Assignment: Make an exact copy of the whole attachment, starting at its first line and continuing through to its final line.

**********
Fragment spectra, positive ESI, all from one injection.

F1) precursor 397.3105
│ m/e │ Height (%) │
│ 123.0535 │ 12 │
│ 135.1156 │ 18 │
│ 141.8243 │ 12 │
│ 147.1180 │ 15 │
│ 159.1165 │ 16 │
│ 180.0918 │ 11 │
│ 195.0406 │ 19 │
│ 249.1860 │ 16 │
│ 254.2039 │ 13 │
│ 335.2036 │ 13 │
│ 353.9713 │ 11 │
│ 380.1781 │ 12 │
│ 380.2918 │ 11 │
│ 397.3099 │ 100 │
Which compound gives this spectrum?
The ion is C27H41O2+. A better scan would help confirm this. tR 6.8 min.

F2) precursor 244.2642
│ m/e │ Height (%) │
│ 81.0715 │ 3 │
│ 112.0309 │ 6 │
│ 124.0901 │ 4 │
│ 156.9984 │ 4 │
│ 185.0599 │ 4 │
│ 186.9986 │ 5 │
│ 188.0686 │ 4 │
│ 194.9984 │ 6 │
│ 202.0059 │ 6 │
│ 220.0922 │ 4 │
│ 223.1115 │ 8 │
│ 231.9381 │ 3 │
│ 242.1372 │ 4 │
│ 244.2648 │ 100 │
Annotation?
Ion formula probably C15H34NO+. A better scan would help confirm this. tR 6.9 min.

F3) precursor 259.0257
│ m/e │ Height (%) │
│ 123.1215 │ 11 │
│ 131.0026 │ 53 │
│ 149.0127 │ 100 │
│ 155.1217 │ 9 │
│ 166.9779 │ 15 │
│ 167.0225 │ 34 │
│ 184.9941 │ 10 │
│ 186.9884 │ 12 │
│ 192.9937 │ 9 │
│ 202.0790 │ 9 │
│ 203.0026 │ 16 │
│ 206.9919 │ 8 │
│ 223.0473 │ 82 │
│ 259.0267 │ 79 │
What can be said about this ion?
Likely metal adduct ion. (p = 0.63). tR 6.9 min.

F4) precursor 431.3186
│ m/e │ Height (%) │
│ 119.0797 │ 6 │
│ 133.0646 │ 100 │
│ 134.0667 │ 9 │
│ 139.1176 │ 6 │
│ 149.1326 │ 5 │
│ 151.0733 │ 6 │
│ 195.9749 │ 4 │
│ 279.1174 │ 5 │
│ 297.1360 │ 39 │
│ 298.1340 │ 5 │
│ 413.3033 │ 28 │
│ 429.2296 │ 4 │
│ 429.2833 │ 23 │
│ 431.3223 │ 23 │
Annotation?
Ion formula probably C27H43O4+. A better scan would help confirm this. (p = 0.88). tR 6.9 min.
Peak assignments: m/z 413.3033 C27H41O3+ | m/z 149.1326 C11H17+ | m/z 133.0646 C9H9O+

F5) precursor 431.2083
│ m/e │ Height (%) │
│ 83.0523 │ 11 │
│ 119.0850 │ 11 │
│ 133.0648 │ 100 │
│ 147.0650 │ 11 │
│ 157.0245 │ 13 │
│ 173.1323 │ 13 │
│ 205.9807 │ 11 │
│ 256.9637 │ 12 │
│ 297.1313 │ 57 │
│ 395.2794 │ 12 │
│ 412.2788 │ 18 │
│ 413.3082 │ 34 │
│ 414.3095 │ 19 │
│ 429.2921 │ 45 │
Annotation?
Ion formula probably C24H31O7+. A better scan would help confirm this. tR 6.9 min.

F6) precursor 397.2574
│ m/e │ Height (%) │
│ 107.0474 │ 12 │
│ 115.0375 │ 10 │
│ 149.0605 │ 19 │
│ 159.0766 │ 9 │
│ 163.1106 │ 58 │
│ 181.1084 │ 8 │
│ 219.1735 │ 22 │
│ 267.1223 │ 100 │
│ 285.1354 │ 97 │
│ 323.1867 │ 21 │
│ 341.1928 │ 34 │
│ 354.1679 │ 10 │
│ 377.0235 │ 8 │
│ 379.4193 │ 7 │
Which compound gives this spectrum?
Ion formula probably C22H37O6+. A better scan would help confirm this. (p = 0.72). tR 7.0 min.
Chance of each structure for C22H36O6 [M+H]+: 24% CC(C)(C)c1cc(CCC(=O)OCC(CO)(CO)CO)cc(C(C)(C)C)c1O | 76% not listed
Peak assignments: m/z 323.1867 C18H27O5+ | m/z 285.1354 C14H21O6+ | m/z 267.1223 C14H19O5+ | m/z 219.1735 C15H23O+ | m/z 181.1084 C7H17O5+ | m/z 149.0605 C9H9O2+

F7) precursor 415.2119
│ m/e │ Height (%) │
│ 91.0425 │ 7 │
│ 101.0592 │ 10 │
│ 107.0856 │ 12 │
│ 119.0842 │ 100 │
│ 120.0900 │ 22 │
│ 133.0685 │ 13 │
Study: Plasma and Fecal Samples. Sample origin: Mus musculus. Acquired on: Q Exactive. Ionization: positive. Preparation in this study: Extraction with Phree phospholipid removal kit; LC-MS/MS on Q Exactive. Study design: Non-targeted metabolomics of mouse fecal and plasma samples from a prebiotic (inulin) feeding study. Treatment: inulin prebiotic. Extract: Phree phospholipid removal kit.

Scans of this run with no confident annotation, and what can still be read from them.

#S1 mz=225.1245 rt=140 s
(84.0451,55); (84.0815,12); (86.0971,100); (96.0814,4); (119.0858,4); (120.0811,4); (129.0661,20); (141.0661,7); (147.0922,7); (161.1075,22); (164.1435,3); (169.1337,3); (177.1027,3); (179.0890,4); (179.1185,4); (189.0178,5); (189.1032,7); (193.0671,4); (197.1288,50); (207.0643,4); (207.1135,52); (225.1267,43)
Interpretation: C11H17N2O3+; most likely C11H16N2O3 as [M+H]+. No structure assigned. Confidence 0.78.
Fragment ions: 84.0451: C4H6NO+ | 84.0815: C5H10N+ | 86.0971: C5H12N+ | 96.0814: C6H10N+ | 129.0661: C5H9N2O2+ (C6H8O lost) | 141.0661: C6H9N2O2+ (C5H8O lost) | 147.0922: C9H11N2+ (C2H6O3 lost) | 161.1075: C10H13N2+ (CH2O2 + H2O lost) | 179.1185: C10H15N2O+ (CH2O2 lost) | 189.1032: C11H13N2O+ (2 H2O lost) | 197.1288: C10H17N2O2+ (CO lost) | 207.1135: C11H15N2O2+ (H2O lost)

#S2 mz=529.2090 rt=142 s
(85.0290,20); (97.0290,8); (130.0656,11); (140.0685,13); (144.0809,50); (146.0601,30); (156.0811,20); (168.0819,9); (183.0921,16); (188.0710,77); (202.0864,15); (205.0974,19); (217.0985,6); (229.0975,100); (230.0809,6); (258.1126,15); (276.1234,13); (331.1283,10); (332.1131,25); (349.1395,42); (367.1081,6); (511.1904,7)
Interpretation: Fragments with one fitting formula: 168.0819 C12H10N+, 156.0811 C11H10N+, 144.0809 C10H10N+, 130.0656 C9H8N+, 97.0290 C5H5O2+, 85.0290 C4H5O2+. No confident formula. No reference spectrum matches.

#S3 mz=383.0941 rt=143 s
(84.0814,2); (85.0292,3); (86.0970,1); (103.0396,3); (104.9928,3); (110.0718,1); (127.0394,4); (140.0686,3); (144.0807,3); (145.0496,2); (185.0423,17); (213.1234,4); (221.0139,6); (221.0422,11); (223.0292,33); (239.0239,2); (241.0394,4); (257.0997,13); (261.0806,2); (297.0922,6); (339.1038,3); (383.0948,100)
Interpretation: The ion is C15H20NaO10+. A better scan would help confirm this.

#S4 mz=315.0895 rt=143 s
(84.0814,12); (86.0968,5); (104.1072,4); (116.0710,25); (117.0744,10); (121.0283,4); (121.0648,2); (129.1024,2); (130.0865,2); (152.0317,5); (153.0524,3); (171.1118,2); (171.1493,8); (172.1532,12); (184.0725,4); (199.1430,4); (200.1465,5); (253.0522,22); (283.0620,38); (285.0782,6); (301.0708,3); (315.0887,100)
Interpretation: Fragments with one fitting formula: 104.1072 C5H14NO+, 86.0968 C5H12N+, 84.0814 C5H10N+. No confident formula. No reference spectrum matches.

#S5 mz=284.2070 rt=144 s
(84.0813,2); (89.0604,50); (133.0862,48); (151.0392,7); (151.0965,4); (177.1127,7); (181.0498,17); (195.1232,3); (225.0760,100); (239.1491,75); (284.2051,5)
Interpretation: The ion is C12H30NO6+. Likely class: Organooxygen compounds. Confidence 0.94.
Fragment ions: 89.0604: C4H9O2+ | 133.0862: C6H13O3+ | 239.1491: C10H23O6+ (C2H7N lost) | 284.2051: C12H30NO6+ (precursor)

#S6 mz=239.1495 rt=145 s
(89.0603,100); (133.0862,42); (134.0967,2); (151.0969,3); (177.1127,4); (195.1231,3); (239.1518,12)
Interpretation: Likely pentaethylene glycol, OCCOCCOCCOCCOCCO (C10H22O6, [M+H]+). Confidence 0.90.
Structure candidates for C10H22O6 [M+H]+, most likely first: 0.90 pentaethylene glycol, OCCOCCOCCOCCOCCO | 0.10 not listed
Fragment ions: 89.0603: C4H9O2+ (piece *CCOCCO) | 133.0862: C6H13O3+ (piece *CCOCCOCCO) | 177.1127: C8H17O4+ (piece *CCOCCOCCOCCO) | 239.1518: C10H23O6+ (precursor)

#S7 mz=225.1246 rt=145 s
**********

Fragment spectra, positive ESI, all from one injection.

F1) precursor 397.3105
│ m/e │ Height (%) │
│ 123.0535 │ 12 │
│ 135.1156 │ 18 │
│ 141.8243 │ 12 │
│ 147.1180 │ 15 │
│ 159.1165 │ 16 │
│ 180.0918 │ 11 │
│ 195.0406 │ 19 │
│ 249.1860 │ 16 │
│ 254.2039 │ 13 │
│ 335.2036 │ 13 │
│ 353.9713 │ 11 │
│ 380.1781 │ 12 │
│ 380.2918 │ 11 │
│ 397.3099 │ 100 │
Which compound gives this spectrum?
The ion is C27H41O2+. A better scan would help confirm this. tR 6.8 min.

F2) precursor 244.2642
│ m/e │ Height (%) │
│ 81.0715 │ 3 │
│ 112.0309 │ 6 │
│ 124.0901 │ 4 │
│ 156.9984 │ 4 │
│ 185.0599 │ 4 │
│ 186.9986 │ 5 │
│ 188.0686 │ 4 │
│ 194.9984 │ 6 │
│ 202.0059 │ 6 │
│ 220.0922 │ 4 │
│ 223.1115 │ 8 │
│ 231.9381 │ 3 │
│ 242.1372 │ 4 │
│ 244.2648 │ 100 │
Annotation?
Ion formula probably C15H34NO+. A better scan would help confirm this. tR 6.9 min.

F3) precursor 259.0257
│ m/e │ Height (%) │
│ 123.1215 │ 11 │
│ 131.0026 │ 53 │
│ 149.0127 │ 100 │
│ 155.1217 │ 9 │
│ 166.9779 │ 15 │
│ 167.0225 │ 34 │
│ 184.9941 │ 10 │
│ 186.9884 │ 12 │
│ 192.9937 │ 9 │
│ 202.0790 │ 9 │
│ 203.0026 │ 16 │
│ 206.9919 │ 8 │
│ 223.0473 │ 82 │
│ 259.0267 │ 79 │
What can be said about this ion?
Likely metal adduct ion. (p = 0.63). tR 6.9 min.

F4) precursor 431.3186
│ m/e │ Height (%) │
│ 119.0797 │ 6 │
│ 133.0646 │ 100 │
│ 134.0667 │ 9 │
│ 139.1176 │ 6 │
│ 149.1326 │ 5 │
│ 151.0733 │ 6 │
│ 195.9749 │ 4 │
│ 279.1174 │ 5 │
│ 297.1360 │ 39 │
│ 298.1340 │ 5 │
│ 413.3033 │ 28 │
│ 429.2296 │ 4 │
│ 429.2833 │ 23 │
│ 431.3223 │ 23 │
Annotation?
Ion formula probably C27H43O4+. A better scan would help confirm this. (p = 0.88). tR 6.9 min.
Peak assignments: m/z 413.3033 C27H41O3+ | m/z 149.1326 C11H17+ | m/z 133.0646 C9H9O+

F5) precursor 431.2083
│ m/e │ Height (%) │
│ 83.0523 │ 11 │
│ 119.0850 │ 11 │
│ 133.0648 │ 100 │
│ 147.0650 │ 11 │
│ 157.0245 │ 13 │
│ 173.1323 │ 13 │
│ 205.9807 │ 11 │
│ 256.9637 │ 12 │
│ 297.1313 │ 57 │
│ 395.2794 │ 12 │
│ 412.2788 │ 18 │
│ 413.3082 │ 34 │
│ 414.3095 │ 19 │
│ 429.2921 │ 45 │
Annotation?
Ion formula probably C24H31O7+. A better scan would help confirm this. tR 6.9 min.

F6) precursor 397.2574
│ m/e │ Height (%) │
│ 107.0474 │ 12 │
│ 115.0375 │ 10 │
│ 149.0605 │ 19 │
│ 159.0766 │ 9 │
│ 163.1106 │ 58 │
│ 181.1084 │ 8 │
│ 219.1735 │ 22 │
│ 267.1223 │ 100 │
│ 285.1354 │ 97 │
│ 323.1867 │ 21 │
│ 341.1928 │ 34 │
│ 354.1679 │ 10 │
│ 377.0235 │ 8 │
│ 379.4193 │ 7 │
Which compound gives this spectrum?
Ion formula probably C22H37O6+. A better scan would help confirm this. (p = 0.72). tR 7.0 min.
Chance of each structure for C22H36O6 [M+H]+: 24% CC(C)(C)c1cc(CCC(=O)OCC(CO)(CO)CO)cc(C(C)(C)C)c1O | 76% not listed
Peak assignments: m/z 323.1867 C18H27O5+ | m/z 285.1354 C14H21O6+ | m/z 267.1223 C14H19O5+ | m/z 219.1735 C15H23O+ | m/z 181.1084 C7H17O5+ | m/z 149.0605 C9H9O2+

F7) precursor 415.2119
│ m/e │ Height (%) │
│ 91.0425 │ 7 │
│ 101.0592 │ 10 │
│ 107.0856 │ 12 │
│ 119.0842 │ 100 │
│ 120.0900 │ 22 │
│ 133.0685 │ 13 │
Study: Plasma and Fecal Samples. Sample origin: Mus musculus. Acquired on: Q Exactive. Ionization: positive. Preparation in this study: Extraction with Phree phospholipid removal kit; LC-MS/MS on Q Exactive. Study design: Non-targeted metabolomics of mouse fecal and plasma samples from a prebiotic (inulin) feeding study. Treatment: inulin prebiotic. Extract: Phree phospholipid removal kit.

Scans of this run with no confident annotation, and what can still be read from them.

#S1 mz=225.1245 rt=140 s
(84.0451,55); (84.0815,12); (86.0971,100); (96.0814,4); (119.0858,4); (120.0811,4); (129.0661,20); (141.0661,7); (147.0922,7); (161.1075,22); (164.1435,3); (169.1337,3); (177.1027,3); (179.0890,4); (179.1185,4); (189.0178,5); (189.1032,7); (193.0671,4); (197.1288,50); (207.0643,4); (207.1135,52); (225.1267,43)
Interpretation: C11H17N2O3+; most likely C11H16N2O3 as [M+H]+. No structure assigned. Confidence 0.78.
Fragment ions: 84.0451: C4H6NO+ | 84.0815: C5H10N+ | 86.0971: C5H12N+ | 96.0814: C6H10N+ | 129.0661: C5H9N2O2+ (C6H8O lost) | 141.0661: C6H9N2O2+ (C5H8O lost) | 147.0922: C9H11N2+ (C2H6O3 lost) | 161.1075: C10H13N2+ (CH2O2 + H2O lost) | 179.1185: C10H15N2O+ (CH2O2 lost) | 189.1032: C11H13N2O+ (2 H2O lost) | 197.1288: C10H17N2O2+ (CO lost) | 207.1135: C11H15N2O2+ (H2O lost)

#S2 mz=529.2090 rt=142 s
(85.0290,20); (97.0290,8); (130.0656,11); (140.0685,13); (144.0809,50); (146.0601,30); (156.0811,20); (168.0819,9); (183.0921,16); (188.0710,77); (202.0864,15); (205.0974,19); (217.0985,6); (229.0975,100); (230.0809,6); (258.1126,15); (276.1234,13); (331.1283,10); (332.1131,25); (349.1395,42); (367.1081,6); (511.1904,7)
Interpretation: Fragments with one fitting formula: 168.0819 C12H10N+, 156.0811 C11H10N+, 144.0809 C10H10N+, 130.0656 C9H8N+, 97.0290 C5H5O2+, 85.0290 C4H5O2+. No confident formula. No reference spectrum matches.

#S3 mz=383.0941 rt=143 s
(84.0814,2); (85.0292,3); (86.0970,1); (103.0396,3); (104.9928,3); (110.0718,1); (127.0394,4); (140.0686,3); (144.0807,3); (145.0496,2); (185.0423,17); (213.1234,4); (221.0139,6); (221.0422,11); (223.0292,33); (239.0239,2); (241.0394,4); (257.0997,13); (261.0806,2); (297.0922,6); (339.1038,3); (383.0948,100)
Interpretation: The ion is C15H20NaO10+. A better scan would help confirm this.

#S4 mz=315.0895 rt=143 s
(84.0814,12); (86.0968,5); (104.1072,4); (116.0710,25); (117.0744,10); (121.0283,4); (121.0648,2); (129.1024,2); (130.0865,2); (152.0317,5); (153.0524,3); (171.1118,2); (171.1493,8); (172.1532,12); (184.0725,4); (199.1430,4); (200.1465,5); (253.0522,22); (283.0620,38); (285.0782,6); (301.0708,3); (315.0887,100)
Interpretation: Fragments with one fitting formula: 104.1072 C5H14NO+, 86.0968 C5H12N+, 84.0814 C5H10N+. No confident formula. No reference spectrum matches.

#S5 mz=284.2070 rt=144 s
(84.0813,2); (89.0604,50); (133.0862,48); (151.0392,7); (151.0965,4); (177.1127,7); (181.0498,17); (195.1232,3); (225.0760,100); (239.1491,75); (284.2051,5)
Interpretation: The ion is C12H30NO6+. Likely class: Organooxygen compounds. Confidence 0.94.
Fragment ions: 89.0604: C4H9O2+ | 133.0862: C6H13O3+ | 239.1491: C10H23O6+ (C2H7N lost) | 284.2051: C12H30NO6+ (precursor)

#S6 mz=239.1495 rt=145 s
(89.0603,100); (133.0862,42); (134.0967,2); (151.0969,3); (177.1127,4); (195.1231,3); (239.1518,12)
Interpretation: Likely pentaethylene glycol, OCCOCCOCCOCCOCCO (C10H22O6, [M+H]+). Confidence 0.90.
Structure candidates for C10H22O6 [M+H]+, most likely first: 0.90 pentaethylene glycol, OCCOCCOCCOCCOCCO | 0.10 not listed
Fragment ions: 89.0603: C4H9O2+ (piece *CCOCCO) | 133.0862: C6H13O3+ (piece *CCOCCOCCO) | 177.1127: C8H17O4+ (piece *CCOCCOCCOCCO) | 239.1518: C10H23O6+ (precursor)

#S7 mz=225.1246 rt=145 s